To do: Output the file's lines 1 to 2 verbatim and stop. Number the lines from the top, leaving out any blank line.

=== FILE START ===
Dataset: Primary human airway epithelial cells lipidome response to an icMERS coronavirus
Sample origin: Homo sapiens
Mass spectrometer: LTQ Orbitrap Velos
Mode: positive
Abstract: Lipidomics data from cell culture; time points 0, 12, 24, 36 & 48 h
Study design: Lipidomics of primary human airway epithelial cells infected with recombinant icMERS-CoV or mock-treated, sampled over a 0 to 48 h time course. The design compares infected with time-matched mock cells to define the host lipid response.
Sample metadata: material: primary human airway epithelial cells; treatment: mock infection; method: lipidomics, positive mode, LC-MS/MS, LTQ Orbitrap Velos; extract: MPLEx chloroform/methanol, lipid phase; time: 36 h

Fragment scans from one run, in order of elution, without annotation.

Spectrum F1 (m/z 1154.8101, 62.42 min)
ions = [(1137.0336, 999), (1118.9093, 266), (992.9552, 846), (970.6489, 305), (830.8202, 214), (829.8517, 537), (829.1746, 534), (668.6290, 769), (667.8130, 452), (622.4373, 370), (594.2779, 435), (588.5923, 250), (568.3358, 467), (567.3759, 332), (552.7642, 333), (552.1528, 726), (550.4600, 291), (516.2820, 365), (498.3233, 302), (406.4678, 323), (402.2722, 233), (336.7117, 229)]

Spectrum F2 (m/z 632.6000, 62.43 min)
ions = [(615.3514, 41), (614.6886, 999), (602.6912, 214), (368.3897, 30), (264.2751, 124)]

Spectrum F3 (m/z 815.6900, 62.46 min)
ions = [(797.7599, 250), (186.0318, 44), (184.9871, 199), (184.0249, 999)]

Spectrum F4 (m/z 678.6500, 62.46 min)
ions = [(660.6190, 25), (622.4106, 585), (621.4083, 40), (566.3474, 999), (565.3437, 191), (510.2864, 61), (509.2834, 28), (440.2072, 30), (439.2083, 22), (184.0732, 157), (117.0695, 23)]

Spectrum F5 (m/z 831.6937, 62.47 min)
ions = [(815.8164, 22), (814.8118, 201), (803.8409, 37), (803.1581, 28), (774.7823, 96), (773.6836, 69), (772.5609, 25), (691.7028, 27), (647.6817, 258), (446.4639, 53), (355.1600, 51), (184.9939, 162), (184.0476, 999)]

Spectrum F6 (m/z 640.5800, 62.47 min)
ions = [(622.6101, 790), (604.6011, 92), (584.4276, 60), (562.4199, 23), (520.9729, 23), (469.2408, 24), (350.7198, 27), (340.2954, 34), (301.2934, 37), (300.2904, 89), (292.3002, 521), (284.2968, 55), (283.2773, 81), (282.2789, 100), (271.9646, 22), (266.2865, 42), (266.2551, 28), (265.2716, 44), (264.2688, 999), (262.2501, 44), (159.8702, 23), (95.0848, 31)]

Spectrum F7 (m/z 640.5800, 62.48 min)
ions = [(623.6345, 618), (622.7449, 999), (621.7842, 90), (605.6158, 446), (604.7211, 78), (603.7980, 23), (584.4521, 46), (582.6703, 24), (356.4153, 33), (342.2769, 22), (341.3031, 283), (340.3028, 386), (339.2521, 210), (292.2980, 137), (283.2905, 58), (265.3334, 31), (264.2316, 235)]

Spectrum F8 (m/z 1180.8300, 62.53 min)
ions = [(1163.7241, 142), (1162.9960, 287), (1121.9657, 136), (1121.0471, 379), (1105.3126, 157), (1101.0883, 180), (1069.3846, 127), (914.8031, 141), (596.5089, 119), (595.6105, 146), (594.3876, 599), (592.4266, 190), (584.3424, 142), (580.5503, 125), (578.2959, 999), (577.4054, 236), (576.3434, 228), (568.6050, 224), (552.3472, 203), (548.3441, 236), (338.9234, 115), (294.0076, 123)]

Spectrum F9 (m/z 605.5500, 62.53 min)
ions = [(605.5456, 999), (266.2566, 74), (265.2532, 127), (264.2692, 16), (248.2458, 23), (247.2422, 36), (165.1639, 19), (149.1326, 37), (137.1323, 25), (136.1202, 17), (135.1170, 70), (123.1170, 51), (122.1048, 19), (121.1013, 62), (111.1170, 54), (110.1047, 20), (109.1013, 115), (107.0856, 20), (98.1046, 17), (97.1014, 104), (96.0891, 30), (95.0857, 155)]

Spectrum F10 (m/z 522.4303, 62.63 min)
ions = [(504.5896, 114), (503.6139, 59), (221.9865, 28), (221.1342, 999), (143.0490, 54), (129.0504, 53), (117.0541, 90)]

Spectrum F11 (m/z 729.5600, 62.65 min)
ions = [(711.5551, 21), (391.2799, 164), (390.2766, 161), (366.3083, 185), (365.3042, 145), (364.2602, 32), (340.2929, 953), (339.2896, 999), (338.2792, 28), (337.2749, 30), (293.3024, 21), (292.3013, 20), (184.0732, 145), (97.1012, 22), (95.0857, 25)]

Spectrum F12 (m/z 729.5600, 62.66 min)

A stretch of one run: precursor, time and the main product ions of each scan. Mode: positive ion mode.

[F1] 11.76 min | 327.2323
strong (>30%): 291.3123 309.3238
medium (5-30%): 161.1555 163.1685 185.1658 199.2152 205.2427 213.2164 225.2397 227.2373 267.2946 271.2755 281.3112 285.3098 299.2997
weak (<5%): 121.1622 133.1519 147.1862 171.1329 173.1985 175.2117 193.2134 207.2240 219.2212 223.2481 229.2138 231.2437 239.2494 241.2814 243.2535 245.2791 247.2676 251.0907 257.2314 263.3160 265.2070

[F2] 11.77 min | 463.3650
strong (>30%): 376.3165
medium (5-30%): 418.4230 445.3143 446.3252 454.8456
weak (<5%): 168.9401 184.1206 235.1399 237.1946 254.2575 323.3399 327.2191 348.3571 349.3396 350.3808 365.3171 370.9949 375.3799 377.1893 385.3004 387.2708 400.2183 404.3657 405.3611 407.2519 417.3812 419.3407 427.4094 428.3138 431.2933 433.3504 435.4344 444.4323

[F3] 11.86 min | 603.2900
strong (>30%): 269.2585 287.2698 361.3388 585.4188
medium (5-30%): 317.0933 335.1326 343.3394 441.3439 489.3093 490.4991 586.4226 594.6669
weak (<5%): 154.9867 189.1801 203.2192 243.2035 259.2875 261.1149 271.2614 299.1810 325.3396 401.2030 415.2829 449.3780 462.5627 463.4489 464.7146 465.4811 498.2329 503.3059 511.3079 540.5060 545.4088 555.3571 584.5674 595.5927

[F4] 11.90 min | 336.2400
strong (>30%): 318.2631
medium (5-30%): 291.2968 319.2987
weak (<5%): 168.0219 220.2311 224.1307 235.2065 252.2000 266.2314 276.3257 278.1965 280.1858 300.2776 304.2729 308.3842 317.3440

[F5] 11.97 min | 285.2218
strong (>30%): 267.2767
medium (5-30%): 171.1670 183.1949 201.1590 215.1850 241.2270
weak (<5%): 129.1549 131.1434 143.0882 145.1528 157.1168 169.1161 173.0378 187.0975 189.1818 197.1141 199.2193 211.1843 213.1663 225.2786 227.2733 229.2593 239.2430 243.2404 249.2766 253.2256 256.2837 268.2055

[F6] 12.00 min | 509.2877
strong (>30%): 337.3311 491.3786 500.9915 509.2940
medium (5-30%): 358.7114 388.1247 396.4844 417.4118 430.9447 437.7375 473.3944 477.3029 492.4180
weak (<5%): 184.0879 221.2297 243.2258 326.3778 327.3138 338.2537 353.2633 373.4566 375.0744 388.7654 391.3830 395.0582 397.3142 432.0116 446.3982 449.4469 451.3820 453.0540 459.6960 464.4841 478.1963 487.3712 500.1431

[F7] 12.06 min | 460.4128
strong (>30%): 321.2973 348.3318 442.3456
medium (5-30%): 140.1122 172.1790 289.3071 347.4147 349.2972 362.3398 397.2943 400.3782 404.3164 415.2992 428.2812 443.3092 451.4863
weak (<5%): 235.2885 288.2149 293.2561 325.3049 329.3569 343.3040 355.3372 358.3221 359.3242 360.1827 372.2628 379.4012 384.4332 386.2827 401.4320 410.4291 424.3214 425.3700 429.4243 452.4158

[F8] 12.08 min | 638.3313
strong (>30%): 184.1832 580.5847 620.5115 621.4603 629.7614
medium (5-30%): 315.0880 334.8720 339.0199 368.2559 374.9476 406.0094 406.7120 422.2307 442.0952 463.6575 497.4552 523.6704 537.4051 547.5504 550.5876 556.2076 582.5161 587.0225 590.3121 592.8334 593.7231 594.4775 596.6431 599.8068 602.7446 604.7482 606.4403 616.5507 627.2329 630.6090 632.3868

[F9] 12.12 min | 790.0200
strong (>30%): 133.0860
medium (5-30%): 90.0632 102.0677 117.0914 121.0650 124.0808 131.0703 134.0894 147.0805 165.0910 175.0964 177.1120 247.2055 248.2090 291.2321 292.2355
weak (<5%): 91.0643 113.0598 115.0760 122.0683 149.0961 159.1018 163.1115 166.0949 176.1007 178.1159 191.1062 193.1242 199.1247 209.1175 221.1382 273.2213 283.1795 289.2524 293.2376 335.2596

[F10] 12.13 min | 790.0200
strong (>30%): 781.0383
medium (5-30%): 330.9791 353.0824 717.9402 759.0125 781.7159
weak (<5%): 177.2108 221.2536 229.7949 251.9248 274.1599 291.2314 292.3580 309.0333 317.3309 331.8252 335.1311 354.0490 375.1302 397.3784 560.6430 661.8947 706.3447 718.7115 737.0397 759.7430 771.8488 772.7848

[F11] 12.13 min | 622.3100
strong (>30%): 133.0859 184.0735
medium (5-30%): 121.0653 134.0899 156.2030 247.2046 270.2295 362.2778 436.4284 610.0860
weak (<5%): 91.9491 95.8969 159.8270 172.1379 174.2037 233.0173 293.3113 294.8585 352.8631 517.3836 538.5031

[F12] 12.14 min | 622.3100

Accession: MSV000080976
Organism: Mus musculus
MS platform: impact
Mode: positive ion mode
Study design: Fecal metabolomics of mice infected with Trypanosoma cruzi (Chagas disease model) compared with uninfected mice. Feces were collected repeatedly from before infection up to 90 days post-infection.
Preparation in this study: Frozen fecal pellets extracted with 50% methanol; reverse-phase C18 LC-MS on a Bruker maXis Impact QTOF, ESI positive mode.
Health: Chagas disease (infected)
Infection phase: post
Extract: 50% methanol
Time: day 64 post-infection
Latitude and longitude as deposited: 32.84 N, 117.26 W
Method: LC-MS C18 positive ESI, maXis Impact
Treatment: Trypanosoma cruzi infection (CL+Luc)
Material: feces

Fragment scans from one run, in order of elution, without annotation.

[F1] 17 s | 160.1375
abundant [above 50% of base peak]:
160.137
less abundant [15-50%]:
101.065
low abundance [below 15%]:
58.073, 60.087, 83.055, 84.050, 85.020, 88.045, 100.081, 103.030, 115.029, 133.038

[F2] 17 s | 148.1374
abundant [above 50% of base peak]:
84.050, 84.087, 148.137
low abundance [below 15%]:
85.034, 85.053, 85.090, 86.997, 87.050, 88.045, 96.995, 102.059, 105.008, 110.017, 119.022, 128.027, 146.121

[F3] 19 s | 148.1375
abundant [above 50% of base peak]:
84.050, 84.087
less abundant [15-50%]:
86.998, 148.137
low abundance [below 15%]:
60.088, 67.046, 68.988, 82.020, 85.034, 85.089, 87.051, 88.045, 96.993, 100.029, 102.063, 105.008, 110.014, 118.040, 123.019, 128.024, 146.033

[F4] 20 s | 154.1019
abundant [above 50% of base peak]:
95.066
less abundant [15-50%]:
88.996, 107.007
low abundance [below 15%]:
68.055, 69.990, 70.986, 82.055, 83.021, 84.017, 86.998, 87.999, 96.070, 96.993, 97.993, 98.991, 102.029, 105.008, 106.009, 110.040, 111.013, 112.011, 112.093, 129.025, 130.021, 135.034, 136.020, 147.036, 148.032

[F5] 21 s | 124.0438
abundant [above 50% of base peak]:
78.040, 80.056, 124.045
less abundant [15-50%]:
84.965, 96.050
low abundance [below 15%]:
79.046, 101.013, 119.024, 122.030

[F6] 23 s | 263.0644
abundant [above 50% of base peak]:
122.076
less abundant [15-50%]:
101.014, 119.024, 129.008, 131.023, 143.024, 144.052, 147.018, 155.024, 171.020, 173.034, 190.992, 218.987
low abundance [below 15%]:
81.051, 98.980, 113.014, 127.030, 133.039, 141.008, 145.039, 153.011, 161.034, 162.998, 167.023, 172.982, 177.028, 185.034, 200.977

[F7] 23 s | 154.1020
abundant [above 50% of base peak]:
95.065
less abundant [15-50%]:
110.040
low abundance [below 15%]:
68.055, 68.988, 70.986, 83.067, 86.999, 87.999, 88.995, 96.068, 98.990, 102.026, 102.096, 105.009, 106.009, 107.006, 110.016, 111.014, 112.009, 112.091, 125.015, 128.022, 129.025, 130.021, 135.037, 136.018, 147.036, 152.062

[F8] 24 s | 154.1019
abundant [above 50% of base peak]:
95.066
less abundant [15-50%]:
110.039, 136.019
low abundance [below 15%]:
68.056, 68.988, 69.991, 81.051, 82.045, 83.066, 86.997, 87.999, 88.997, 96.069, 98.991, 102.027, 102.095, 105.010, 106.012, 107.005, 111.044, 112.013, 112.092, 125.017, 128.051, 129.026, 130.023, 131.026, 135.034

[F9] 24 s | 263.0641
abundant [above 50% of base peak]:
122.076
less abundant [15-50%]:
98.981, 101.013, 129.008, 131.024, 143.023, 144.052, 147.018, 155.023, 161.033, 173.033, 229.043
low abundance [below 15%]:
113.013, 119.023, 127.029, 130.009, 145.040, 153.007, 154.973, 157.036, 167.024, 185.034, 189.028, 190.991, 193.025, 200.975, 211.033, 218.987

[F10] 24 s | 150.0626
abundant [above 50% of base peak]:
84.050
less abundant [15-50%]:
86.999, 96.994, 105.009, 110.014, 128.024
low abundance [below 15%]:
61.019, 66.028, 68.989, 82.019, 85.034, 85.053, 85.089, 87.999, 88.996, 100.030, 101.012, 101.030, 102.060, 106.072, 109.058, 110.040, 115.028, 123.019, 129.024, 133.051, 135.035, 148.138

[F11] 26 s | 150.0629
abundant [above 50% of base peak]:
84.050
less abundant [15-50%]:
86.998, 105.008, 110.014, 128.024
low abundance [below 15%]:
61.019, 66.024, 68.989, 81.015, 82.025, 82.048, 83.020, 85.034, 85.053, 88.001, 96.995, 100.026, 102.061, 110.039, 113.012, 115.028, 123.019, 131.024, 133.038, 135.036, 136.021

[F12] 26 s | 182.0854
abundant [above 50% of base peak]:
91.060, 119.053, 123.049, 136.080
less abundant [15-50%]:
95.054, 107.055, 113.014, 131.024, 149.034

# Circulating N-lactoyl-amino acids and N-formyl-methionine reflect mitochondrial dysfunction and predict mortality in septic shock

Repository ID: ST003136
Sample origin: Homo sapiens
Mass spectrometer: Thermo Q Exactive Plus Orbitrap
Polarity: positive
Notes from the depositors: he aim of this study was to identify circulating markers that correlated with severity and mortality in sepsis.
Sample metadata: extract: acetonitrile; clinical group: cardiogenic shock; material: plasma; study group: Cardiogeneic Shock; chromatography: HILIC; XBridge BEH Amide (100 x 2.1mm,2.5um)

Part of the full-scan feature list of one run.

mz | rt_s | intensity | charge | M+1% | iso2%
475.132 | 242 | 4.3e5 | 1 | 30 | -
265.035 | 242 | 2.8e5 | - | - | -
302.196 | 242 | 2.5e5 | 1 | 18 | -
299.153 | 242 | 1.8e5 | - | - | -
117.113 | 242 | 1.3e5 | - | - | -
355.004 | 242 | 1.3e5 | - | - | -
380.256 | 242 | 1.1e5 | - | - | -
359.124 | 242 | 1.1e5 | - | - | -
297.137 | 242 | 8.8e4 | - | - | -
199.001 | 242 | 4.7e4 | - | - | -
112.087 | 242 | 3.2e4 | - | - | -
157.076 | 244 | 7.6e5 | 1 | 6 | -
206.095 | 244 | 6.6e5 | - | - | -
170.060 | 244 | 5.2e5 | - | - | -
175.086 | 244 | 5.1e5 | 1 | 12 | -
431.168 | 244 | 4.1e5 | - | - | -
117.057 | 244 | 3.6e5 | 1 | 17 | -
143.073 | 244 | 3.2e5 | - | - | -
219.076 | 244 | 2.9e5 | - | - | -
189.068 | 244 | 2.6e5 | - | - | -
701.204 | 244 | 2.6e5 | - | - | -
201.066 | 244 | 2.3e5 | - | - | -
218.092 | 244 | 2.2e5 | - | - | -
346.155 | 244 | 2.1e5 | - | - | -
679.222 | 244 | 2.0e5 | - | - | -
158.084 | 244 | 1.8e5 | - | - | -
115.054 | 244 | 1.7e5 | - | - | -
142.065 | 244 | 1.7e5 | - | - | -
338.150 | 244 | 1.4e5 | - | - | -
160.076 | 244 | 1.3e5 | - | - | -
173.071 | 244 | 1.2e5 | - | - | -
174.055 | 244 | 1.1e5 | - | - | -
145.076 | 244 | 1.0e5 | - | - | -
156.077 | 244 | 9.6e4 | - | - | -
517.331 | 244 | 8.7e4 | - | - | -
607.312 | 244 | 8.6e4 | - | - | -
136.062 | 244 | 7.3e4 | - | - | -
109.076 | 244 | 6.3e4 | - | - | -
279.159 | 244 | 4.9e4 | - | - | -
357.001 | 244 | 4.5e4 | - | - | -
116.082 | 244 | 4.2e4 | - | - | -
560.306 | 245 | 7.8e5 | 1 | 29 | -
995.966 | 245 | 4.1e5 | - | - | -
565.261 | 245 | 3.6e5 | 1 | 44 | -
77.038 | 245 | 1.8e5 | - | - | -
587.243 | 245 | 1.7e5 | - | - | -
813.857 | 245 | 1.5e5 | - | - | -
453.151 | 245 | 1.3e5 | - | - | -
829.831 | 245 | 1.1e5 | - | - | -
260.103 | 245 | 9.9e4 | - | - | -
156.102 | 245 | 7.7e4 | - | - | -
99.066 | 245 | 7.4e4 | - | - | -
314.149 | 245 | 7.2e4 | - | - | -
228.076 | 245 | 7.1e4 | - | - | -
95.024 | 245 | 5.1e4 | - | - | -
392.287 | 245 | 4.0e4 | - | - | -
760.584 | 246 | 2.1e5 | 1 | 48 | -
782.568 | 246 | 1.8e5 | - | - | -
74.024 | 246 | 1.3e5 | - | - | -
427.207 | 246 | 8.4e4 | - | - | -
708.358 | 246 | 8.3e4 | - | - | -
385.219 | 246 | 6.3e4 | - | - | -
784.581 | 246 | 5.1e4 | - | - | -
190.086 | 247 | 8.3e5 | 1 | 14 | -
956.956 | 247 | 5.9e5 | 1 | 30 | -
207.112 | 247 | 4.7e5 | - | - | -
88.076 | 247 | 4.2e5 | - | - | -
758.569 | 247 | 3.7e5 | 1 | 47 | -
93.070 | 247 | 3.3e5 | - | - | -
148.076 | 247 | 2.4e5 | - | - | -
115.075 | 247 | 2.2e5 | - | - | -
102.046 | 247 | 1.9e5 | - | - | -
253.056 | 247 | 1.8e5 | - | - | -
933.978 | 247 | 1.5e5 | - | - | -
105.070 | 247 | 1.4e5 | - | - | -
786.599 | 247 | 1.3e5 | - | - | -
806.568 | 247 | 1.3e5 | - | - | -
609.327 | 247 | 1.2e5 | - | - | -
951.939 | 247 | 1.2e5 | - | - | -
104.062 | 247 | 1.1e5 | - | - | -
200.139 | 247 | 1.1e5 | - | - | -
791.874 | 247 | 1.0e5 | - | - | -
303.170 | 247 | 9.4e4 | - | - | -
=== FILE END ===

Dataset: Primary human airway epithelial cells lipidome response to an icMERS coronavirus
Sample origin: Homo sapiens